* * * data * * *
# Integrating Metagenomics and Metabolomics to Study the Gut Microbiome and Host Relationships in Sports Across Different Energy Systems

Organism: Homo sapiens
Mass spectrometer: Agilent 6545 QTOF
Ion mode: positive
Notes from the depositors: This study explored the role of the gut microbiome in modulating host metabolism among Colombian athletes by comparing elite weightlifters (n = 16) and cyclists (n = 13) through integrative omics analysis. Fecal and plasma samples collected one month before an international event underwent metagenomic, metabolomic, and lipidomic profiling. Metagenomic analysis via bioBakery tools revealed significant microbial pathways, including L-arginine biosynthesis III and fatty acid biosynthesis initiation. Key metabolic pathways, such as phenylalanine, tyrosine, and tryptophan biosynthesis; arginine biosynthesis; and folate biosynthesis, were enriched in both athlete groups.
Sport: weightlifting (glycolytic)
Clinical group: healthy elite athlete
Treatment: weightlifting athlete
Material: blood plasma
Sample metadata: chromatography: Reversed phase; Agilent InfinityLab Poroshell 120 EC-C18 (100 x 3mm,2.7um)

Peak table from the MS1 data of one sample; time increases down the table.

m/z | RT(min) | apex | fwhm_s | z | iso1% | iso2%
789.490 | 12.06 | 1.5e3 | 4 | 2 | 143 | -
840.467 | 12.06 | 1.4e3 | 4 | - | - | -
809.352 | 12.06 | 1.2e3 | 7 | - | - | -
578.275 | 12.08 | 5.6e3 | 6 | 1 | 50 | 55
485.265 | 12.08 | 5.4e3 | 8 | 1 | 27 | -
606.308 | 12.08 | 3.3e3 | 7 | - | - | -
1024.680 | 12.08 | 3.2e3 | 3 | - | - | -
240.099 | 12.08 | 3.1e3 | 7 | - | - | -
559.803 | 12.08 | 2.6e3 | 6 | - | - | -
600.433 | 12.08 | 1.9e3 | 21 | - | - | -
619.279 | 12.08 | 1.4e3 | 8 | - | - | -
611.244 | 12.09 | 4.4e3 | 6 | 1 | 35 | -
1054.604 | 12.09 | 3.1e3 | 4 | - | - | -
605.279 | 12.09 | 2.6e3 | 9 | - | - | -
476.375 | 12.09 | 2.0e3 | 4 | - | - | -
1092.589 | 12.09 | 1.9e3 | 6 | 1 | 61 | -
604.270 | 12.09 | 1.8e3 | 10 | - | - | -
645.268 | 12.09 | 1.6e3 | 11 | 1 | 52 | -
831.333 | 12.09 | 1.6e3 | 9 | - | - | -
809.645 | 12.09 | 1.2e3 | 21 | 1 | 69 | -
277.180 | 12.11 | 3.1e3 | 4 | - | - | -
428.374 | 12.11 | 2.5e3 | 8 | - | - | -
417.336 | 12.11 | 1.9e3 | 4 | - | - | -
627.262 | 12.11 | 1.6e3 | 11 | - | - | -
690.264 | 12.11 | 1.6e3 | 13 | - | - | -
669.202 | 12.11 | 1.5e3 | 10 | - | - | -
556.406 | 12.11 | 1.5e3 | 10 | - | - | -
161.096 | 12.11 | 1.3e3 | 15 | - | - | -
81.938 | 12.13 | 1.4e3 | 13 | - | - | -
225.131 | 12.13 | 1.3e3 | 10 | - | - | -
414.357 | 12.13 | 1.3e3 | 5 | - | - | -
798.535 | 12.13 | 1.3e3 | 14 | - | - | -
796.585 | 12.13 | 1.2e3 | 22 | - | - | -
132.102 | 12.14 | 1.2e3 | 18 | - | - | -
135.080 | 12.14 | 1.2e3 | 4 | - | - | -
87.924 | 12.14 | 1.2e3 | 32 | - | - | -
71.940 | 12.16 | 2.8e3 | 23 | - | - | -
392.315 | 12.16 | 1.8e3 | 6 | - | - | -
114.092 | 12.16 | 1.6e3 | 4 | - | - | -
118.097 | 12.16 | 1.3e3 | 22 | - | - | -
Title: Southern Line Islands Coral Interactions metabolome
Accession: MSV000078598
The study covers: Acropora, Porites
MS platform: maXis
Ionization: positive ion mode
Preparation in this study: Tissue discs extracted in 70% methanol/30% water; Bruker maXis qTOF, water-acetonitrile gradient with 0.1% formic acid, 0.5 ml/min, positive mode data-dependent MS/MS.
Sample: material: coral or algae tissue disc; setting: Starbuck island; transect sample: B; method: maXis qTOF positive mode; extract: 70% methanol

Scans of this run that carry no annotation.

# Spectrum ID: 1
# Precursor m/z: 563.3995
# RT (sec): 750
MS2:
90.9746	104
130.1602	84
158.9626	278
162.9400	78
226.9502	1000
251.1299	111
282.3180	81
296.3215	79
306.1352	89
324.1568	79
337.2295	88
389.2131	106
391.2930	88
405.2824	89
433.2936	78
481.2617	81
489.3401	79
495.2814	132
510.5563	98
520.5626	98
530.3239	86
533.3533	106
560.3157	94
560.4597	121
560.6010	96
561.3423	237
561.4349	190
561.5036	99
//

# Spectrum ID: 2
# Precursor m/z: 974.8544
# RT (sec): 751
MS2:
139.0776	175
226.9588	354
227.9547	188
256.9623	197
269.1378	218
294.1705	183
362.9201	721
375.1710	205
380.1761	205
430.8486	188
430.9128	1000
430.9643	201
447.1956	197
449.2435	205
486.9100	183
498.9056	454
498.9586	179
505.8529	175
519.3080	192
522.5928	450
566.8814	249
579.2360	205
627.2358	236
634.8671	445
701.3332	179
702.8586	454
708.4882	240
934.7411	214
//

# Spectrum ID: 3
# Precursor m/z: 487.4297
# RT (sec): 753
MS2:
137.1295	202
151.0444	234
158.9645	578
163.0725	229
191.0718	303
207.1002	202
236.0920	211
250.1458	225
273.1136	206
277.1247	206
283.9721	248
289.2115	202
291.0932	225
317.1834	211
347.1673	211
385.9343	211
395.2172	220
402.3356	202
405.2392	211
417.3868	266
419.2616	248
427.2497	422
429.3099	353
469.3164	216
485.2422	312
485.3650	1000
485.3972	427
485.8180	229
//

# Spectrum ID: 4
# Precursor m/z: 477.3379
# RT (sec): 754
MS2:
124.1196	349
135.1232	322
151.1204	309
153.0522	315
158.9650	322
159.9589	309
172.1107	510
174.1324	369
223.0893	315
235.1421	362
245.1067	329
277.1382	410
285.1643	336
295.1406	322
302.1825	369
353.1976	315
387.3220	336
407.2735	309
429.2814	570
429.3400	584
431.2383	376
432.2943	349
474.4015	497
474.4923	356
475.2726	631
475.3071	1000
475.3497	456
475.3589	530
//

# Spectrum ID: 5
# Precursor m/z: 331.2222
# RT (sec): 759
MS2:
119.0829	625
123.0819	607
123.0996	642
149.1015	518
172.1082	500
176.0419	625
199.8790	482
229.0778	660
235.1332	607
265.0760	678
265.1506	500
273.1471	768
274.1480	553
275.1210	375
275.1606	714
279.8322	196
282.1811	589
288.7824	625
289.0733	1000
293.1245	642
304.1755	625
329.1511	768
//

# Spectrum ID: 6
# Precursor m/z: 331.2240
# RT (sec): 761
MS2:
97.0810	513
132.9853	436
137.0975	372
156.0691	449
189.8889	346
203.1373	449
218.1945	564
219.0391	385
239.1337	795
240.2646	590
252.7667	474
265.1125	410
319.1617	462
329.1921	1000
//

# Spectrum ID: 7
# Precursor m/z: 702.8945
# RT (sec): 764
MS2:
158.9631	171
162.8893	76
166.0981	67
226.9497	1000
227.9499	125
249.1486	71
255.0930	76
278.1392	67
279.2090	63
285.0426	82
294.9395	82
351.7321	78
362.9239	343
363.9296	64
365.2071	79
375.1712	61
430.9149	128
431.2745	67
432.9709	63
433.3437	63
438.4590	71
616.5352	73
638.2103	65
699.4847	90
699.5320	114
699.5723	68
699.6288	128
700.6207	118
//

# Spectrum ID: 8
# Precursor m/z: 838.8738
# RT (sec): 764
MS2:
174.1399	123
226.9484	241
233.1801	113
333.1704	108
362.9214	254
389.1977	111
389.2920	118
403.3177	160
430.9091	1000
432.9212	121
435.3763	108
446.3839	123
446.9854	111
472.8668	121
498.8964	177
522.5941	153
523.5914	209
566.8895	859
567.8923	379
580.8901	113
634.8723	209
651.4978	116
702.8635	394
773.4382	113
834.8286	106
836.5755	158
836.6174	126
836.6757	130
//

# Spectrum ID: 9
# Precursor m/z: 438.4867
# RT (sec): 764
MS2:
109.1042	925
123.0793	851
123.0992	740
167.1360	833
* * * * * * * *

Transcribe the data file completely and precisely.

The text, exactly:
# Integrating Metagenomics and Metabolomics to Study the Gut Microbiome and Host Relationships in Sports Across Different Energy Systems

Organism: Homo sapiens
Mass spectrometer: Agilent 6545 QTOF
Ion mode: positive
Notes from the depositors: This study explored the role of the gut microbiome in modulating host metabolism among Colombian athletes by comparing elite weightlifters (n = 16) and cyclists (n = 13) through integrative omics analysis. Fecal and plasma samples collected one month before an international event underwent metagenomic, metabolomic, and lipidomic profiling. Metagenomic analysis via bioBakery tools revealed significant microbial pathways, including L-arginine biosynthesis III and fatty acid biosynthesis initiation. Key metabolic pathways, such as phenylalanine, tyrosine, and tryptophan biosynthesis; arginine biosynthesis; and folate biosynthesis, were enriched in both athlete groups.
Sport: weightlifting (glycolytic)
Clinical group: healthy elite athlete
Treatment: weightlifting athlete
Material: blood plasma
Sample metadata: chromatography: Reversed phase; Agilent InfinityLab Poroshell 120 EC-C18 (100 x 3mm,2.7um)

Peak table from the MS1 data of one sample; time increases down the table.

m/z | RT(min) | apex | fwhm_s | z | iso1% | iso2%
789.490 | 12.06 | 1.5e3 | 4 | 2 | 143 | -
840.467 | 12.06 | 1.4e3 | 4 | - | - | -
809.352 | 12.06 | 1.2e3 | 7 | - | - | -
578.275 | 12.08 | 5.6e3 | 6 | 1 | 50 | 55
485.265 | 12.08 | 5.4e3 | 8 | 1 | 27 | -
606.308 | 12.08 | 3.3e3 | 7 | - | - | -
1024.680 | 12.08 | 3.2e3 | 3 | - | - | -
240.099 | 12.08 | 3.1e3 | 7 | - | - | -
559.803 | 12.08 | 2.6e3 | 6 | - | - | -
600.433 | 12.08 | 1.9e3 | 21 | - | - | -
619.279 | 12.08 | 1.4e3 | 8 | - | - | -
611.244 | 12.09 | 4.4e3 | 6 | 1 | 35 | -
1054.604 | 12.09 | 3.1e3 | 4 | - | - | -
605.279 | 12.09 | 2.6e3 | 9 | - | - | -
476.375 | 12.09 | 2.0e3 | 4 | - | - | -
1092.589 | 12.09 | 1.9e3 | 6 | 1 | 61 | -
604.270 | 12.09 | 1.8e3 | 10 | - | - | -
645.268 | 12.09 | 1.6e3 | 11 | 1 | 52 | -
831.333 | 12.09 | 1.6e3 | 9 | - | - | -
809.645 | 12.09 | 1.2e3 | 21 | 1 | 69 | -
277.180 | 12.11 | 3.1e3 | 4 | - | - | -
428.374 | 12.11 | 2.5e3 | 8 | - | - | -
417.336 | 12.11 | 1.9e3 | 4 | - | - | -
627.262 | 12.11 | 1.6e3 | 11 | - | - | -
690.264 | 12.11 | 1.6e3 | 13 | - | - | -
669.202 | 12.11 | 1.5e3 | 10 | - | - | -
556.406 | 12.11 | 1.5e3 | 10 | - | - | -
161.096 | 12.11 | 1.3e3 | 15 | - | - | -
81.938 | 12.13 | 1.4e3 | 13 | - | - | -
225.131 | 12.13 | 1.3e3 | 10 | - | - | -
414.357 | 12.13 | 1.3e3 | 5 | - | - | -
798.535 | 12.13 | 1.3e3 | 14 | - | - | -
796.585 | 12.13 | 1.2e3 | 22 | - | - | -
132.102 | 12.14 | 1.2e3 | 18 | - | - | -
135.080 | 12.14 | 1.2e3 | 4 | - | - | -
87.924 | 12.14 | 1.2e3 | 32 | - | - | -
71.940 | 12.16 | 2.8e3 | 23 | - | - | -
392.315 | 12.16 | 1.8e3 | 6 | - | - | -
114.092 | 12.16 | 1.6e3 | 4 | - | - | -
118.097 | 12.16 | 1.3e3 | 22 | - | - | -
Title: Southern Line Islands Coral Interactions metabolome
Accession: MSV000078598
The study covers: Acropora, Porites
MS platform: maXis
Ionization: positive ion mode
Preparation in this study: Tissue discs extracted in 70% methanol/30% water; Bruker maXis qTOF, water-acetonitrile gradient with 0.1% formic acid, 0.5 ml/min, positive mode data-dependent MS/MS.
Sample: material: coral or algae tissue disc; setting: Starbuck island; transect sample: B; method: maXis qTOF positive mode; extract: 70% methanol

Scans of this run that carry no annotation.

# Spectrum ID: 1
# Precursor m/z: 563.3995
# RT (sec): 750
MS2:
90.9746	104
130.1602	84
158.9626	278
162.9400	78
226.9502	1000
251.1299	111
282.3180	81
296.3215	79
306.1352	89
324.1568	79
337.2295	88
389.2131	106
391.2930	88
405.2824	89
433.2936	78
481.2617	81
489.3401	79
495.2814	132
510.5563	98
520.5626	98
530.3239	86
533.3533	106
560.3157	94
560.4597	121
560.6010	96
561.3423	237
561.4349	190
561.5036	99
//

# Spectrum ID: 2
# Precursor m/z: 974.8544
# RT (sec): 751
MS2:
139.0776	175
226.9588	354
227.9547	188
256.9623	197
269.1378	218
294.1705	183
362.9201	721
375.1710	205
380.1761	205
430.8486	188
430.9128	1000
430.9643	201
447.1956	197
449.2435	205
486.9100	183
498.9056	454
498.9586	179
505.8529	175
519.3080	192
522.5928	450
566.8814	249
579.2360	205
627.2358	236
634.8671	445
701.3332	179
702.8586	454
708.4882	240
934.7411	214
//

# Spectrum ID: 3
# Precursor m/z: 487.4297
# RT (sec): 753
MS2:
137.1295	202
151.0444	234
158.9645	578
163.0725	229
191.0718	303
207.1002	202
236.0920	211
250.1458	225
273.1136	206
277.1247	206
283.9721	248
289.2115	202
291.0932	225
317.1834	211
347.1673	211
385.9343	211
395.2172	220
402.3356	202
405.2392	211
417.3868	266
419.2616	248
427.2497	422
429.3099	353
469.3164	216
485.2422	312
485.3650	1000
485.3972	427
485.8180	229
//

# Spectrum ID: 4
# Precursor m/z: 477.3379
# RT (sec): 754
MS2:
124.1196	349
135.1232	322
151.1204	309
153.0522	315
158.9650	322
159.9589	309
172.1107	510
174.1324	369
223.0893	315
235.1421	362
245.1067	329
277.1382	410
285.1643	336
295.1406	322
302.1825	369
353.1976	315
387.3220	336
407.2735	309
429.2814	570
429.3400	584
431.2383	376
432.2943	349
474.4015	497
474.4923	356
475.2726	631
475.3071	1000
475.3497	456
475.3589	530
//

# Spectrum ID: 5
# Precursor m/z: 331.2222
# RT (sec): 759
MS2:
119.0829	625
123.0819	607
123.0996	642
149.1015	518
172.1082	500
176.0419	625
199.8790	482
229.0778	660
235.1332	607
265.0760	678
265.1506	500
273.1471	768
274.1480	553
275.1210	375
275.1606	714
279.8322	196
282.1811	589
288.7824	625
289.0733	1000
293.1245	642
304.1755	625
329.1511	768
//

# Spectrum ID: 6
# Precursor m/z: 331.2240
# RT (sec): 761
MS2:
97.0810	513
132.9853	436
137.0975	372
156.0691	449
189.8889	346
203.1373	449
218.1945	564
219.0391	385
239.1337	795
240.2646	590
252.7667	474
265.1125	410
319.1617	462
329.1921	1000
//

# Spectrum ID: 7
# Precursor m/z: 702.8945
# RT (sec): 764
MS2:
158.9631	171
162.8893	76
166.0981	67
226.9497	1000
227.9499	125
249.1486	71
255.0930	76
278.1392	67
279.2090	63
285.0426	82
294.9395	82
351.7321	78
362.9239	343
363.9296	64
365.2071	79
375.1712	61
430.9149	128
431.2745	67
432.9709	63
433.3437	63
438.4590	71
616.5352	73
638.2103	65
699.4847	90
699.5320	114
699.5723	68
699.6288	128
700.6207	118
//

# Spectrum ID: 8
# Precursor m/z: 838.8738
# RT (sec): 764
MS2:
174.1399	123
226.9484	241
233.1801	113
333.1704	108
362.9214	254
389.1977	111
389.2920	118
403.3177	160
430.9091	1000
432.9212	121
435.3763	108
446.3839	123
446.9854	111
472.8668	121
498.8964	177
522.5941	153
523.5914	209
566.8895	859
567.8923	379
580.8901	113
634.8723	209
651.4978	116
702.8635	394
773.4382	113
834.8286	106
836.5755	158
836.6174	126
836.6757	130
//

# Spectrum ID: 9
# Precursor m/z: 438.4867
# RT (sec): 764
MS2:
109.1042	925
123.0793	851
123.0992	740
167.1360	833